UbuWeb | UbuWeb Papers | Concrete Poetry: A World View
Mary Ellen Solt
From Concrete Poetry: A World View (1968, Indiana University Press)
The concrete poetry movement got under way in Belgium with the Exposition of Objective Poetry in Antwerp in 1962, organized by Paul de Vree and Henri Chopin of France. An audition of phonetic poetry was presented. But it should not be assumed that this collaboration between De Vree and Chopin implies a descent of Belgian sound poetry from the French experiments, for De Vree's poems had been sonorized prior to his meeting Chopin in 1962. De Vree's work differs from French sound poetry in that it "is based on rhythmic spoken words and syllables and uses mechanical expedients." One would not suspect, seeing "Vertigo Gli" on the page, that it is a "score" intended for electronic sonorization.
The sonorized poem implies an entirely
new concept of collaborative "reading." "It is
a collaboration in this sense," De Vree writes, "the
poem is prepared completely by me. In the studio I control the
diction and the recitation and work out the different tapes, the
sound material. The composer makes the sonorization (mixture)."
"Vertigo Gli" was sonorized by Jan Bryndonckx. The performance
would, then, vary somewhat with different voices (readers) and
a different composer, so the subjective element is present even
on the level of mechanical production.
"Vertigo Gli" defines the
international descriptive noun of our century, VERTIGO, in metaphorical
terms. "Gli" is from "glisser": the vertigo
of "glide" or "slide." Our life is a dizzy
slide down a ski-run ("skibann"). We make a mere
dot ("stip") on the snowy horizon against the sky and
disappear. Or, moving into the master image of the poem, which
sees life as an airplane journey, we are born, we rise ("stijgt")
to shine like the airplane brightly in the sunlight ("blinkt");
we exchange a glance ("blik") with someone--we are in
love--we slide ("glijbaan") going into orbit; we fly
away gliding (glijvlucht); shinning like faience (gleis), transfigured,
we live for a time in the high glittering, glimmering zone of
love ("glinstert," "glimpt" ); we glide (
"glist" ) and slip ( "glipt" ); we begin to
lower ( "straight"--strike sail ); the horizon stretches
out, and with the sound of the motor in our ears ( "woeng"
) we touch earth ( "grond" ), we die. De Vree speaks
of the poem as being "primarily concerned with our encounter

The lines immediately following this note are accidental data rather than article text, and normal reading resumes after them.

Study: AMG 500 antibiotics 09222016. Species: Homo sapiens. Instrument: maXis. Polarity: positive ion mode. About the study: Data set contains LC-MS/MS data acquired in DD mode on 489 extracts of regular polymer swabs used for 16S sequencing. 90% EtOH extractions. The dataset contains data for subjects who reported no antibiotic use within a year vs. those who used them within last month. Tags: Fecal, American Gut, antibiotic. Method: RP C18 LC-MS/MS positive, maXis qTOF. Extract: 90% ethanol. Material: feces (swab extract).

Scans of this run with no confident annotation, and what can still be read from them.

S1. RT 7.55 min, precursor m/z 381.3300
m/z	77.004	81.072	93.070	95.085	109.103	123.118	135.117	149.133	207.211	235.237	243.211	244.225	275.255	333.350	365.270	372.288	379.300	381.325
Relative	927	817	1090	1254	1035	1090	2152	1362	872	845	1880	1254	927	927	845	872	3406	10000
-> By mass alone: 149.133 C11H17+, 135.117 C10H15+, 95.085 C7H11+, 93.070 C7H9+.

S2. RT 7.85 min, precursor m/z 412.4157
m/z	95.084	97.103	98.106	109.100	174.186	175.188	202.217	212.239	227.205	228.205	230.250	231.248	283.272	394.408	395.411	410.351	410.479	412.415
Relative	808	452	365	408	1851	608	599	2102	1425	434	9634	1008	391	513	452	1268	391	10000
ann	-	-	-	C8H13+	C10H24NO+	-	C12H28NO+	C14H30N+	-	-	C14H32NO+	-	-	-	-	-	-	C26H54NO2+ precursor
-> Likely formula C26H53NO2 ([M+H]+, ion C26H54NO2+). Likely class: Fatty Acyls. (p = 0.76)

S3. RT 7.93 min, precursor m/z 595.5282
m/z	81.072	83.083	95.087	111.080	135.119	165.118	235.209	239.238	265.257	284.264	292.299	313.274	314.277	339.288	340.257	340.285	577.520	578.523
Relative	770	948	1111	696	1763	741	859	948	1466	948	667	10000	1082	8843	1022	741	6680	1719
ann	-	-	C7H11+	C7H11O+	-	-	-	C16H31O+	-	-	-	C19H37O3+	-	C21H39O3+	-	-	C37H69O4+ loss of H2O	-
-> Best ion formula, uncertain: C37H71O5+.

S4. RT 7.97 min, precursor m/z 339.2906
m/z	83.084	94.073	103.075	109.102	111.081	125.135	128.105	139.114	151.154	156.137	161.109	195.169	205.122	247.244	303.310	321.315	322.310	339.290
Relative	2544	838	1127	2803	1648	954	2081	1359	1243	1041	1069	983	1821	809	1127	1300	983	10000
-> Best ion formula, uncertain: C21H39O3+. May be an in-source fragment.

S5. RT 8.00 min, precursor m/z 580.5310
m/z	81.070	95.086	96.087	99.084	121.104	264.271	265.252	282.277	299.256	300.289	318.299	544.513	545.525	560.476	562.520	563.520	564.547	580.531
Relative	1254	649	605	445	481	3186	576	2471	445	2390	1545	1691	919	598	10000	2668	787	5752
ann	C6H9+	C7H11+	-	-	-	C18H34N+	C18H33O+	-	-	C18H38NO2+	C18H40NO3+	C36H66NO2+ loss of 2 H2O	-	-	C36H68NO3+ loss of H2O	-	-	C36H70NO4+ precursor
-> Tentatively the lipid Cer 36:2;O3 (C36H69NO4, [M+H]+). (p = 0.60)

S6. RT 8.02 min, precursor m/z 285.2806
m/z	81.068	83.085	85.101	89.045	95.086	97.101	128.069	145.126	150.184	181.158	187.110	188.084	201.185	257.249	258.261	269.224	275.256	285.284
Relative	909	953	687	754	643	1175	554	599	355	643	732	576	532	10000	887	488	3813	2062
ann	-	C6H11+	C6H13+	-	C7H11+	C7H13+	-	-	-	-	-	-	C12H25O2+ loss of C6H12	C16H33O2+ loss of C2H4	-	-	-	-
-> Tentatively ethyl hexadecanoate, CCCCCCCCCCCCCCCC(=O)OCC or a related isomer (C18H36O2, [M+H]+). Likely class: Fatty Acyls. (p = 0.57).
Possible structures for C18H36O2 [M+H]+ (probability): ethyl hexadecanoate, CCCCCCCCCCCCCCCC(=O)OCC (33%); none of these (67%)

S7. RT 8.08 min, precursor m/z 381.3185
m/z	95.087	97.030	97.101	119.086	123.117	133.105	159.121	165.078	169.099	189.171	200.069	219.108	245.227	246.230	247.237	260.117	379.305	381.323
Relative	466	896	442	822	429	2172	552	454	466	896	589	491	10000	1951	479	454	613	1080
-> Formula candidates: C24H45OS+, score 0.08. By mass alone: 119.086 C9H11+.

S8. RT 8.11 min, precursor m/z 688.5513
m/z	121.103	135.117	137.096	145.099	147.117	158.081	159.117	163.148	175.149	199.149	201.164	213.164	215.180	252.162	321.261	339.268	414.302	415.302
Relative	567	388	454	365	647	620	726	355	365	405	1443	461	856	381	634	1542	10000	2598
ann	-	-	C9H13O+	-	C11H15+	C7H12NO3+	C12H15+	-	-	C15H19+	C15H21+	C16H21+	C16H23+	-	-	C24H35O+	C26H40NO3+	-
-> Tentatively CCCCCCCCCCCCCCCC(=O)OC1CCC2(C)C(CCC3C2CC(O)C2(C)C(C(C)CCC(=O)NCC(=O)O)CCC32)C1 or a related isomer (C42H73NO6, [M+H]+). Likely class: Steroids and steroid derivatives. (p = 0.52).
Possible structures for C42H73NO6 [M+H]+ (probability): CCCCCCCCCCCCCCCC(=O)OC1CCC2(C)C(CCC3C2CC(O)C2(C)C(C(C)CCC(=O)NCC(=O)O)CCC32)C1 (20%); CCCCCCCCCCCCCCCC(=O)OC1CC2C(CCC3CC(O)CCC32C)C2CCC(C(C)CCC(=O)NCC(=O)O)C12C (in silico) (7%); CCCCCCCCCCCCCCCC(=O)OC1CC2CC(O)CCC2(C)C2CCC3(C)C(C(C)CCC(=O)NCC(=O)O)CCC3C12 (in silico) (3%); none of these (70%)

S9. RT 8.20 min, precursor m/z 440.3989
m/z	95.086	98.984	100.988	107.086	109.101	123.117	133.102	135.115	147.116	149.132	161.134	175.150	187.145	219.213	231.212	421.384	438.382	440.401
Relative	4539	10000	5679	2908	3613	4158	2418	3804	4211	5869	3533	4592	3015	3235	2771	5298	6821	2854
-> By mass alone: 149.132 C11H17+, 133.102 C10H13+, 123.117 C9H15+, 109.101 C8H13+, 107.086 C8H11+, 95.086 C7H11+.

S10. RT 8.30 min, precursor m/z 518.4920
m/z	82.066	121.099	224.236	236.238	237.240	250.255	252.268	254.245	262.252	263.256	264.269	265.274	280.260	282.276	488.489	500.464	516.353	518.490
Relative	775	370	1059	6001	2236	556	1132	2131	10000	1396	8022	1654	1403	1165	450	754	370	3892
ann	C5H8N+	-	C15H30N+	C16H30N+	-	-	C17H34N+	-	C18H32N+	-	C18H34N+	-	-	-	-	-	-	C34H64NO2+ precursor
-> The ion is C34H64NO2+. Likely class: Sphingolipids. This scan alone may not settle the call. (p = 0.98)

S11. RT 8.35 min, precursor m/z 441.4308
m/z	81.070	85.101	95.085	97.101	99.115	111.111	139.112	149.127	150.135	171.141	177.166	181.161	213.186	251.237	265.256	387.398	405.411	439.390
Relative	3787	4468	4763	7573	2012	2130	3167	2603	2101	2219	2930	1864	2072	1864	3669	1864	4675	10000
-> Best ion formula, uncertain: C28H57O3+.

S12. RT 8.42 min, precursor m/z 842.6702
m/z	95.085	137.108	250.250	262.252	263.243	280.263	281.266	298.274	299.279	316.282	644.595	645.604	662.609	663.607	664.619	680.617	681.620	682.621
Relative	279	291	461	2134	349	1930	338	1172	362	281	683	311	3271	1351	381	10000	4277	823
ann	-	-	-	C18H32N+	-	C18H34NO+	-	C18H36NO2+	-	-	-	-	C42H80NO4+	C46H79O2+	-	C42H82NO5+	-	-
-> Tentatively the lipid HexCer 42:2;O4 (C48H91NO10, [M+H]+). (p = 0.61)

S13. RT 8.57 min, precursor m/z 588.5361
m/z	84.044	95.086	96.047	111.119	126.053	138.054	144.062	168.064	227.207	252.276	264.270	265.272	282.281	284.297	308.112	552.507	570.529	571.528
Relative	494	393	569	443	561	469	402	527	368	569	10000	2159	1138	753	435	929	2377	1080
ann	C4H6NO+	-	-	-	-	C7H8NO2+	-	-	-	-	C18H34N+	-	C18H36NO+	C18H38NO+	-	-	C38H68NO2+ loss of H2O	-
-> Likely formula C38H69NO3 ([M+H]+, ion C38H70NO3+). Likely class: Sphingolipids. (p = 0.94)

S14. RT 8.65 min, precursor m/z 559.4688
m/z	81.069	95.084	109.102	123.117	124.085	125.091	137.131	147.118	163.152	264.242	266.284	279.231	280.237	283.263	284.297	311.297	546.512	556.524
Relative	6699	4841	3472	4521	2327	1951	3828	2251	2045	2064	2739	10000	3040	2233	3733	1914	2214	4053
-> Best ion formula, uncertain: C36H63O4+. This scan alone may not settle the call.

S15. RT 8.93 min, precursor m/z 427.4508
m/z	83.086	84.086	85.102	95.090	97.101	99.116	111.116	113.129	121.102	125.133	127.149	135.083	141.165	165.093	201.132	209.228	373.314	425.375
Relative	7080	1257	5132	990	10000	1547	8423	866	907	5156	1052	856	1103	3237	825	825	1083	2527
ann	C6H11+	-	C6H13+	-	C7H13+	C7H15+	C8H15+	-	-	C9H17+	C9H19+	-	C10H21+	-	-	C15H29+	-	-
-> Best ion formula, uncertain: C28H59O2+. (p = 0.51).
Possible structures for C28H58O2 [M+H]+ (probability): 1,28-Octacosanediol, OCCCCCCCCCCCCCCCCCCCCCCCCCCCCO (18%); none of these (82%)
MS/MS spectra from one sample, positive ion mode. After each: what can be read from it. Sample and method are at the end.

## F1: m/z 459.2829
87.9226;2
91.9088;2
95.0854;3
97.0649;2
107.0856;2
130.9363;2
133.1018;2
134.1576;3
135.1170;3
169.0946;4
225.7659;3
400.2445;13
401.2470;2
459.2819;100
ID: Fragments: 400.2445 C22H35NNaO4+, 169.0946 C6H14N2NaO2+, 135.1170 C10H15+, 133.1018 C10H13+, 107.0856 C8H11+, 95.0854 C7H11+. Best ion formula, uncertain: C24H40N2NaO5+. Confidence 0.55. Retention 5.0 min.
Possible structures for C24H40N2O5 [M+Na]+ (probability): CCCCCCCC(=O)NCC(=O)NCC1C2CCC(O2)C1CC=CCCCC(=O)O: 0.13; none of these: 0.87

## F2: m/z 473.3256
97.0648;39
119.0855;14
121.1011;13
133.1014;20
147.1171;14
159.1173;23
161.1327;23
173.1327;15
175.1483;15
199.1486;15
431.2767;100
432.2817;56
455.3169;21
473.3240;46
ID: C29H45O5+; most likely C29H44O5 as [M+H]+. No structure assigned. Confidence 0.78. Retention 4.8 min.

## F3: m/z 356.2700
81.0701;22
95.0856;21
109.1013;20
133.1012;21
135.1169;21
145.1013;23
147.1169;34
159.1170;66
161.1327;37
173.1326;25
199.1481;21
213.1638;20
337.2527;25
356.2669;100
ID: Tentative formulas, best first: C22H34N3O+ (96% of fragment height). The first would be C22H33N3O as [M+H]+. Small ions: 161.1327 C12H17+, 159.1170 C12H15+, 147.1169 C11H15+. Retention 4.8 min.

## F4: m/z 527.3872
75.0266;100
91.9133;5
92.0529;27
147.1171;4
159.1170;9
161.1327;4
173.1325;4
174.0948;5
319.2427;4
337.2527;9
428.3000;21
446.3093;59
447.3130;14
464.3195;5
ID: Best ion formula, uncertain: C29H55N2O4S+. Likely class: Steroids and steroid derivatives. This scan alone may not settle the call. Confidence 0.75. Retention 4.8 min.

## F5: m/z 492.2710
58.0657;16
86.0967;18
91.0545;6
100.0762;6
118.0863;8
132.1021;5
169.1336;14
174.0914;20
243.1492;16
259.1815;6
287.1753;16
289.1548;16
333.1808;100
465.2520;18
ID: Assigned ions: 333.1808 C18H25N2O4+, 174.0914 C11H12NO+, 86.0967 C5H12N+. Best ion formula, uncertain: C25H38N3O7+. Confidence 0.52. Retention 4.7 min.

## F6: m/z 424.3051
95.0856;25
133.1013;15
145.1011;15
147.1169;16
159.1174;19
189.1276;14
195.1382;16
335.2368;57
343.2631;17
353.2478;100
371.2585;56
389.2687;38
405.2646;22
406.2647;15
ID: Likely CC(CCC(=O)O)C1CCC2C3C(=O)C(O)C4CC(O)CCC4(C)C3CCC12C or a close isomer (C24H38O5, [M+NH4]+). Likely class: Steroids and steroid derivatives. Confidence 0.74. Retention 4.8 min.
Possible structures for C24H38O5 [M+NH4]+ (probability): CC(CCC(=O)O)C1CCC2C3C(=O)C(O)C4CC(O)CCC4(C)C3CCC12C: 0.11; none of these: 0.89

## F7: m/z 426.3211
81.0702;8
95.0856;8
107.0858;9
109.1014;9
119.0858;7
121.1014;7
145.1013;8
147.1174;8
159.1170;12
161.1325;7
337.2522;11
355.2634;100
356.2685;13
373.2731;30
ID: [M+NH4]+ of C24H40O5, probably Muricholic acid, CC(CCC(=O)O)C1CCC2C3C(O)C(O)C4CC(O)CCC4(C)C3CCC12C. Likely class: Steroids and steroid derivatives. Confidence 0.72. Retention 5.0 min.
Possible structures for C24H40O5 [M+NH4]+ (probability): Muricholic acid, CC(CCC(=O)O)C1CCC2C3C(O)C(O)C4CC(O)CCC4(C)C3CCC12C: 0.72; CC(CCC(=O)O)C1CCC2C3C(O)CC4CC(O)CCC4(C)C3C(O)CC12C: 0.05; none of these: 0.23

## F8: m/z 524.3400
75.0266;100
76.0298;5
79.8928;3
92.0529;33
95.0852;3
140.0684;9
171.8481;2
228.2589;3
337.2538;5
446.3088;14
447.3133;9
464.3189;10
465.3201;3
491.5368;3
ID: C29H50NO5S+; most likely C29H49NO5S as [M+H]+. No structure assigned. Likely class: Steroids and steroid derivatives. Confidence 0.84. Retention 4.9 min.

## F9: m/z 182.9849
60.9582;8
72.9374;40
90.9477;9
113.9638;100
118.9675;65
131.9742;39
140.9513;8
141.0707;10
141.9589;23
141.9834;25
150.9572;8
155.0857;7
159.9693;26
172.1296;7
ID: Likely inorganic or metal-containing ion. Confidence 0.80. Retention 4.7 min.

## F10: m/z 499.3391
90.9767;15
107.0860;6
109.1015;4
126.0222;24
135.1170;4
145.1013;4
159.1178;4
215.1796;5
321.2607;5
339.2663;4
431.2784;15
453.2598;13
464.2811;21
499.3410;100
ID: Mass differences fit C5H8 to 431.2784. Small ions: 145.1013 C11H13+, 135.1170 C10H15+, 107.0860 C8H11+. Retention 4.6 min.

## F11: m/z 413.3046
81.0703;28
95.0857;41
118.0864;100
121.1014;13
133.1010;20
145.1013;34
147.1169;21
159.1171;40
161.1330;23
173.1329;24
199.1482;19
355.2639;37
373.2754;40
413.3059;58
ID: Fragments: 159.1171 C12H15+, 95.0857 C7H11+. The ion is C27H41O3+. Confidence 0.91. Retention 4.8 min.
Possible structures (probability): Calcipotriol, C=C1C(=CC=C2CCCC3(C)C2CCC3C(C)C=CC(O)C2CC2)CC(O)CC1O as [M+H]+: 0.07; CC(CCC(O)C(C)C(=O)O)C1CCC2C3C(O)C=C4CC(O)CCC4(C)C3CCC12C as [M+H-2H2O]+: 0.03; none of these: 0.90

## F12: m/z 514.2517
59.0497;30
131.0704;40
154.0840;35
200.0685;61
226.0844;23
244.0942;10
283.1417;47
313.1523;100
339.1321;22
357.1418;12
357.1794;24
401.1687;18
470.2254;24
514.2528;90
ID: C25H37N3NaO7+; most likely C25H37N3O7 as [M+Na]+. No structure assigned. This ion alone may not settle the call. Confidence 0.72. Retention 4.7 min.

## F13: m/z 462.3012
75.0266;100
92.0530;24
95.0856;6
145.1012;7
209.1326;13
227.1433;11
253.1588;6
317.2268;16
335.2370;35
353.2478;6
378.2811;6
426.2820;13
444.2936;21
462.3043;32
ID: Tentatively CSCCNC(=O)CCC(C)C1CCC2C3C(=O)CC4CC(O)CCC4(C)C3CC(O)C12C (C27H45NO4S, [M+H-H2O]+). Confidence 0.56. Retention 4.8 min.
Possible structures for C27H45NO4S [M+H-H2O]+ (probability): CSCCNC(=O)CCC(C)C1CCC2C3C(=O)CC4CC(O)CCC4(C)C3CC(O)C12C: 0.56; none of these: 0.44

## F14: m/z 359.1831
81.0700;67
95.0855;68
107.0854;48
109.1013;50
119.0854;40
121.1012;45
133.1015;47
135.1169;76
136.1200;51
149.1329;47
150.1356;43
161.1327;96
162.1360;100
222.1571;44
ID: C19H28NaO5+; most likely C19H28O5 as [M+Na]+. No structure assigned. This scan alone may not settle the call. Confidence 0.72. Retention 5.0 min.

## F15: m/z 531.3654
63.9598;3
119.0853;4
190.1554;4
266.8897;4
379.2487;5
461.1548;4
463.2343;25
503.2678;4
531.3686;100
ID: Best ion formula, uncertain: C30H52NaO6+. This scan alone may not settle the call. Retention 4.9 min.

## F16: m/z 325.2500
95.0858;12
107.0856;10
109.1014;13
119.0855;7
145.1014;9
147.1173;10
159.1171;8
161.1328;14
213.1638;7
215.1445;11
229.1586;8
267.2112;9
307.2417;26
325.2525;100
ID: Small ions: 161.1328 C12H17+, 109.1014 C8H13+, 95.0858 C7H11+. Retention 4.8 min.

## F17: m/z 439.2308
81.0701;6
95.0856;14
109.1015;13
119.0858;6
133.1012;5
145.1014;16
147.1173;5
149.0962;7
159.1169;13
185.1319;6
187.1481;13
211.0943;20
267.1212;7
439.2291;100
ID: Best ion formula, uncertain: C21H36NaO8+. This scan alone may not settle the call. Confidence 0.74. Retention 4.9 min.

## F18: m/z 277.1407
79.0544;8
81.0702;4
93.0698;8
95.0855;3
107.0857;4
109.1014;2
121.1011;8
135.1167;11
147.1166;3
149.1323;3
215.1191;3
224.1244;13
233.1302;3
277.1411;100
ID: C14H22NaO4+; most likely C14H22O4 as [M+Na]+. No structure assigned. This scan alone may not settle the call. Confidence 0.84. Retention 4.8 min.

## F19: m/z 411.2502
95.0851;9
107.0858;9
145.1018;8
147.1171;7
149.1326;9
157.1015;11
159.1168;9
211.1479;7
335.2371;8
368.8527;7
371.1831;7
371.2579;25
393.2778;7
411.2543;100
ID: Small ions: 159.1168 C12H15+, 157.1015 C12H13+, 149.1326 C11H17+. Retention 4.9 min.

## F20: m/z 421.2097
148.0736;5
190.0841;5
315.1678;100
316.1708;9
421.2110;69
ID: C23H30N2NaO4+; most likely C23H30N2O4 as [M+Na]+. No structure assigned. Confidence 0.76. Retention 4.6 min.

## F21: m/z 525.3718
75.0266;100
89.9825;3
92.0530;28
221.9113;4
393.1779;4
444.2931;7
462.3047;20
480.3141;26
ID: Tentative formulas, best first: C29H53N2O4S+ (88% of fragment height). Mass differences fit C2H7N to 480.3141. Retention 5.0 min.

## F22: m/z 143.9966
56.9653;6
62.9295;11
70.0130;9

with love (erotic) during our passage from birth to death in our
short lifetime-- the essential fragments: a sudden wonder as well
as a sudden reality and the not-to-be-averted fall."
Mike Weaver has interpreted rightly,
I believe, "de wing" ("the wing"), "de
won"" (onomatopoetic play on "de wan""--"the
cheek"); and "de wimper" ("the eyelash")
as metaphoric identification of the airplane with the body of
the lover: the arms ("de wing"); the cheek ("de
won"") and the eyelash (the propeller) ("dewimper").
The sonorized poem, like all of the
recent experiments with sound poetry, is an entirely new experience
in listening where poetry is concerned. We are accustomed to the
interpretative use of sound on the sound track of the motion picture
and television show, why not make it available to the poem? The
new dimension of sound opens the way for new dimensions of content
or new articulations of the timeless content of poetry. "Vertigo
Gli," although made on the machine, is excitingly human and
"A rose," presented here
in English, is equally effective in the poet's native language.
It has also been sonorized, but it conveys its full message visually
as well. Gertrude Stein's classic, non-symbolic statement
is seen to be true in any language expressed by any medium. De
Vree also makes typewriter poems and edits DE TAFELRONDE.
Ivo Vroom, also of Belgium, shows
us that the words of the title of Mondrian's famous painting are
also able to make an aesthetic statement that suggests the structure
of the painting. Leon van Essche makes us aware of the formal
similarities of several letter forms. Vroom and Van Essche are
associated with the magazine LABRIS.